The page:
You can take practical steps to limit your child's exposure to allergens and fight off reactions.

  • Changing clothes, washing hands and face after being outside
  • Wiping off hair after being outside.
  • Eating healthy and exercising
  • Taking daily multivitamins with extra vitamin c.
  • Adding a teaspoon of local honey to your child’s diet.
  • Remove old carpet.
  • Use mattress and pillow covers.
  • Consider a HEPA air purifier for your child’s room or the house.
  • Frequently vacuum and dust.

Your pediatrician is here to help provide relief to your child’s allergies so that they can get back to being a kid! Schedule a check-up today by calling 251-435-KIDS (5437).
Infirmary Pediatrics is open Monday thru Friday 7:30 a.m. - 5:30 p.m. and Saturday from 8 a.m.-12 p.m. Like us on Facebook for the latest updates!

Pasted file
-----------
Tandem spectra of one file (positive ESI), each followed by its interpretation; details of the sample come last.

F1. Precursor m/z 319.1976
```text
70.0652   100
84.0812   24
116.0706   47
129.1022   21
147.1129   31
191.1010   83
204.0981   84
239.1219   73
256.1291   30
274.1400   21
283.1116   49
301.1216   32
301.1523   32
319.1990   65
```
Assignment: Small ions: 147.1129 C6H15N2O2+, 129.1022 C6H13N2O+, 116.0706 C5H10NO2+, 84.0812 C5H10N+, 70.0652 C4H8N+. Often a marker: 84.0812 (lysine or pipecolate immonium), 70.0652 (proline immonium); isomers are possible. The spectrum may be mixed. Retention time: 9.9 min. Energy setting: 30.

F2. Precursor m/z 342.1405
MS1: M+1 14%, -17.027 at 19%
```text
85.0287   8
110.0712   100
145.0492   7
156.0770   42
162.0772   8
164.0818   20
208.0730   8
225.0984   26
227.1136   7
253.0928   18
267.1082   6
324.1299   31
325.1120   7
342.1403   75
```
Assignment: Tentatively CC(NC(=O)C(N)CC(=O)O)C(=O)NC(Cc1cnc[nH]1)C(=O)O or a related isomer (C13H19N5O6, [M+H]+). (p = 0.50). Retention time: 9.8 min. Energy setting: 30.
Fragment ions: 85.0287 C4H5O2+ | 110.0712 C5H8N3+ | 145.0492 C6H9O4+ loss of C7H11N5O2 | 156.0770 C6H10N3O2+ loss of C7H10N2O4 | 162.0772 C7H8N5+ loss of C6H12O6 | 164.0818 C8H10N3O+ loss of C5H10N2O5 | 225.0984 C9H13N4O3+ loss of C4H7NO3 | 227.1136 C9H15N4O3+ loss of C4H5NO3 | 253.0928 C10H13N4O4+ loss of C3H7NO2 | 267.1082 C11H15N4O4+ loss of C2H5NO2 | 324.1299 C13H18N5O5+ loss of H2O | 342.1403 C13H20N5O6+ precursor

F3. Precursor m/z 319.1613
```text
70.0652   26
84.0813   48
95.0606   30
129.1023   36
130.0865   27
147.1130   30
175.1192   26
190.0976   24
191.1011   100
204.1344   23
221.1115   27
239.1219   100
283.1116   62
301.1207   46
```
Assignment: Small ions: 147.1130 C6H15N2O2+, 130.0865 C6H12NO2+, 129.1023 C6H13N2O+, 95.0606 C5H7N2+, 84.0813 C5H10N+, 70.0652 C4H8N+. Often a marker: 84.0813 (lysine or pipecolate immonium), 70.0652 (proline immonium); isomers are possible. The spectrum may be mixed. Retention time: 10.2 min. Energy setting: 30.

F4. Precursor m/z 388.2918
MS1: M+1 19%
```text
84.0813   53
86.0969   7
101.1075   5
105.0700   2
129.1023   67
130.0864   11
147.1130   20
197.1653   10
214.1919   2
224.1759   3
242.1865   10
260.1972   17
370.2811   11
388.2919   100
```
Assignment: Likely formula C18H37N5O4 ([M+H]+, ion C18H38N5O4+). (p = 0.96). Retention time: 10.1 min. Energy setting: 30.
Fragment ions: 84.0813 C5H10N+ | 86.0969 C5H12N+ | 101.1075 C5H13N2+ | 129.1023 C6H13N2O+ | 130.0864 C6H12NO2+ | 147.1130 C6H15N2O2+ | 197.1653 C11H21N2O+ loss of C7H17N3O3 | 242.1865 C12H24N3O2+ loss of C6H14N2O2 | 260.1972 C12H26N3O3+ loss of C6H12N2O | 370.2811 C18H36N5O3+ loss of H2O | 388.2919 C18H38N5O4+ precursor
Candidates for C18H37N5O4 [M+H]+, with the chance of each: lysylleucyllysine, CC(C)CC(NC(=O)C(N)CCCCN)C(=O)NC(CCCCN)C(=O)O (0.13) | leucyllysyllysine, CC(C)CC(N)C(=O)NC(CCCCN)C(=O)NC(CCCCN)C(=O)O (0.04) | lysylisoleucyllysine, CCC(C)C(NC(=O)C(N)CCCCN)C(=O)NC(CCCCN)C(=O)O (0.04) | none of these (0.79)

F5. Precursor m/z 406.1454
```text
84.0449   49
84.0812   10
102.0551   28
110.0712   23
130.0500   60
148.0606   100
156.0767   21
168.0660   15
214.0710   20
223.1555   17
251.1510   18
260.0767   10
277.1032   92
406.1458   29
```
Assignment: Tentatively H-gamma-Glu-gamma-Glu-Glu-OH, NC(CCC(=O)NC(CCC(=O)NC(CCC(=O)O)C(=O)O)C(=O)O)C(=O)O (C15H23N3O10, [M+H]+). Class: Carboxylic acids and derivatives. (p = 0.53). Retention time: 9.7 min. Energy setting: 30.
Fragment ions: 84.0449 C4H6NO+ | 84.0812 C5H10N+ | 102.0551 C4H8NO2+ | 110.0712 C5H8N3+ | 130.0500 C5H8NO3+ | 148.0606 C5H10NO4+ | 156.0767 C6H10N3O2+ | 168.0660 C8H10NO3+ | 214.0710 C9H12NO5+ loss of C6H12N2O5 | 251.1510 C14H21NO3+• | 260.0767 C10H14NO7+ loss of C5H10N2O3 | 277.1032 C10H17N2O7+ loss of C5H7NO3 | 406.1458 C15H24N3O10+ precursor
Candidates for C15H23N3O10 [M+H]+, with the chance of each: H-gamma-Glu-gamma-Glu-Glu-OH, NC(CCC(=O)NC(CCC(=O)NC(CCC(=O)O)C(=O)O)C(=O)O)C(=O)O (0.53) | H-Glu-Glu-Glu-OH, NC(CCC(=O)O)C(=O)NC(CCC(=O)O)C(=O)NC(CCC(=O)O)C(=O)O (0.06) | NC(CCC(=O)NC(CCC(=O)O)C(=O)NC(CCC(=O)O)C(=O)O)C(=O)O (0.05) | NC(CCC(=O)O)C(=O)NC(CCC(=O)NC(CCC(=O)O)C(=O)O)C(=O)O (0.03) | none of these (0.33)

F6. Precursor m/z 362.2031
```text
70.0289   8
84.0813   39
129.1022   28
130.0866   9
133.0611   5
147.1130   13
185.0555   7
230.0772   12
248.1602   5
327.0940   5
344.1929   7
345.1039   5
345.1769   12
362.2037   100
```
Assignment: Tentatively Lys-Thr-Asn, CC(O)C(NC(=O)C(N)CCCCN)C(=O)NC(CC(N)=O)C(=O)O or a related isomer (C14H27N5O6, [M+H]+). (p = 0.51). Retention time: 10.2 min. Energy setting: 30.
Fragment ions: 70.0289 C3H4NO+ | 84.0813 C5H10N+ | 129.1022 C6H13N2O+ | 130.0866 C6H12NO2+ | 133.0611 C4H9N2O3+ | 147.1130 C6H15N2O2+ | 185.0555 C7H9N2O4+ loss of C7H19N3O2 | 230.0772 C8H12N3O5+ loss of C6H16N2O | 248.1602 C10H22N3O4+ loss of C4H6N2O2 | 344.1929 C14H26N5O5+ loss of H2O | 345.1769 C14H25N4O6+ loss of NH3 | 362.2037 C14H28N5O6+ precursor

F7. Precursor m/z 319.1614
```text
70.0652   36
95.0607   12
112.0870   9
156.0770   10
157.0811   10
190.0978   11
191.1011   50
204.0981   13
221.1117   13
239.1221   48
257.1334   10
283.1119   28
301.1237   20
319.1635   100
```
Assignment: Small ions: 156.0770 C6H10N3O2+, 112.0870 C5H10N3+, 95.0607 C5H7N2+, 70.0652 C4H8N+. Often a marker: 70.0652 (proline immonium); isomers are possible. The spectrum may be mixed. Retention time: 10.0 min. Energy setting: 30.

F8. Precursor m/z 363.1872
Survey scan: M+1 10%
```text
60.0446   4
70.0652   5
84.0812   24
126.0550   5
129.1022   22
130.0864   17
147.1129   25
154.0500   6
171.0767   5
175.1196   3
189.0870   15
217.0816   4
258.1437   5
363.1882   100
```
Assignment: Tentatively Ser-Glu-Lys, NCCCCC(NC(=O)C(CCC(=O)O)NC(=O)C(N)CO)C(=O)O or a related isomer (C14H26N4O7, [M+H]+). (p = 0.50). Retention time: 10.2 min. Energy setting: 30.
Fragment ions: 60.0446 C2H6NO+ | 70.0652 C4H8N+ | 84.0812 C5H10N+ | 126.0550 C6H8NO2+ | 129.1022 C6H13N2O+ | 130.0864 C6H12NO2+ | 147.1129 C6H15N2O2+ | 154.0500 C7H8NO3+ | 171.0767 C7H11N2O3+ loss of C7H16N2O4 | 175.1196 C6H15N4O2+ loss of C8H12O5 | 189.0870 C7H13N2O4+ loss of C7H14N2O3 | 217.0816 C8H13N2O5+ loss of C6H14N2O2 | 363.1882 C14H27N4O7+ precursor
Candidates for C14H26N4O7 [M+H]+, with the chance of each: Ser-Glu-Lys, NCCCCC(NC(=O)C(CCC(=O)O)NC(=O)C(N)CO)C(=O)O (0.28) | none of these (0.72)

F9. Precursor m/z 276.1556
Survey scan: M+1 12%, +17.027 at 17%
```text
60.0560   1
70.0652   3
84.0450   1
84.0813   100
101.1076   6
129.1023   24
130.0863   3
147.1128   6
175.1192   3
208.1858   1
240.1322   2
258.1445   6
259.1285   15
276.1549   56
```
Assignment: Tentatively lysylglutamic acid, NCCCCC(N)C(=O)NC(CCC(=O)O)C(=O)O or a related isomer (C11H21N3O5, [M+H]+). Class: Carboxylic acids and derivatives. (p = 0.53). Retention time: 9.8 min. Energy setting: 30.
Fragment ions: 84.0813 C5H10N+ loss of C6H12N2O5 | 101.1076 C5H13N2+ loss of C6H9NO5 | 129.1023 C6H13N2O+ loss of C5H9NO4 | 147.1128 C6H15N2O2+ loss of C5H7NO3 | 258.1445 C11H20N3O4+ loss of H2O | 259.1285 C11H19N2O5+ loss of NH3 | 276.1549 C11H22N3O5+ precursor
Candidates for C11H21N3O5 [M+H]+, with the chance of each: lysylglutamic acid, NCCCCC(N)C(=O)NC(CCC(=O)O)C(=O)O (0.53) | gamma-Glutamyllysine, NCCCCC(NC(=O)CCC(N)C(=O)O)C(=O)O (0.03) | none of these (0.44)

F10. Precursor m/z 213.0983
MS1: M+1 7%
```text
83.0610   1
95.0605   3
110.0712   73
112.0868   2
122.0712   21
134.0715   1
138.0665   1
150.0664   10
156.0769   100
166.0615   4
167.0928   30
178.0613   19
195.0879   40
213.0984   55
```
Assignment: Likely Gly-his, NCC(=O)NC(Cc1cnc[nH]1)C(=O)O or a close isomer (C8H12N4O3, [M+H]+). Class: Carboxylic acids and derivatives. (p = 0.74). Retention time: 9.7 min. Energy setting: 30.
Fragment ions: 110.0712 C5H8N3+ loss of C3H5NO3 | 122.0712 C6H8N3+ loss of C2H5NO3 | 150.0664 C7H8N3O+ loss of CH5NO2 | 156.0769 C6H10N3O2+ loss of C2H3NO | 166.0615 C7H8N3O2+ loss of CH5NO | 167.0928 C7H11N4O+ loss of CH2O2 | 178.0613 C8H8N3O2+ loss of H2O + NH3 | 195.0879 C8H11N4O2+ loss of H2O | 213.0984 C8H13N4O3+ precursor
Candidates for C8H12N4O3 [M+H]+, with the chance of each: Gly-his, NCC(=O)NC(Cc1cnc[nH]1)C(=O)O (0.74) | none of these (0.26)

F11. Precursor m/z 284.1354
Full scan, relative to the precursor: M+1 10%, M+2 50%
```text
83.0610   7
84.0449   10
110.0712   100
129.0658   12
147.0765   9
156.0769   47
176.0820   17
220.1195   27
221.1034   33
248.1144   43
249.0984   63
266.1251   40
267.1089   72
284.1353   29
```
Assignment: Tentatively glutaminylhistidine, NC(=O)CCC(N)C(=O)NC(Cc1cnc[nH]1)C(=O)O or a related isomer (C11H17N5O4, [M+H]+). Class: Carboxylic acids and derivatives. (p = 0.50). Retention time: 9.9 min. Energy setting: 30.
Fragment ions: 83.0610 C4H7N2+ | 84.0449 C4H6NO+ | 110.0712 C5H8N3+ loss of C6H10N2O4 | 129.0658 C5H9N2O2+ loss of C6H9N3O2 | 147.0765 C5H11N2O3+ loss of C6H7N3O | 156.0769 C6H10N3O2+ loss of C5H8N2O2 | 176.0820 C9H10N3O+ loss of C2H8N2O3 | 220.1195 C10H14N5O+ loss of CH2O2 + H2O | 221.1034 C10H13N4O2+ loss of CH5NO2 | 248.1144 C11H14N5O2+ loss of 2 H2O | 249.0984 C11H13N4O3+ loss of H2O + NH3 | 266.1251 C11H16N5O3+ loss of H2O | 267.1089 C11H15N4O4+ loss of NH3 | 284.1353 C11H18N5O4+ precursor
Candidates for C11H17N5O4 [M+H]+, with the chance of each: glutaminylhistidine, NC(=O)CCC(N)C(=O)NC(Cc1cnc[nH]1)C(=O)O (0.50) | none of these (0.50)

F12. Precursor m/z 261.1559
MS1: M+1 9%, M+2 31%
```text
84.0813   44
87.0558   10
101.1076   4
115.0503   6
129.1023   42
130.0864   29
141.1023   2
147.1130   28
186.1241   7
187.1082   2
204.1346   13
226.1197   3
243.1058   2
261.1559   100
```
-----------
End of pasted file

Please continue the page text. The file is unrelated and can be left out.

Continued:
Keep Your Summer Fun | Infirmary Pediatrics

Tuesday, June 9, 2020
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Keep your family's summer fun with these safety tips from James B. Harrell, M.D., pediatrician, at Infirmary Pediatrics in Mobile, Alabama.
Sun exposure injuries are extremely common in the Gulf Coast region. They can range in intensity from a mild reddening of the skin to blistering second degree burns, and at its worst, polymorphous light eruption, also known as “sun poisoning.” Here are best practices for the entire family:
- If you will be outside for an hour or more, apply a broad spectrum, water resistant sunscreen.
- Use a 30 SPF or higher sunscreen that protects against both A and B ultraviolet radiation.
- Apply one to two ounces over all sun exposed skin 15-30 minutes prior to the outdoor activity.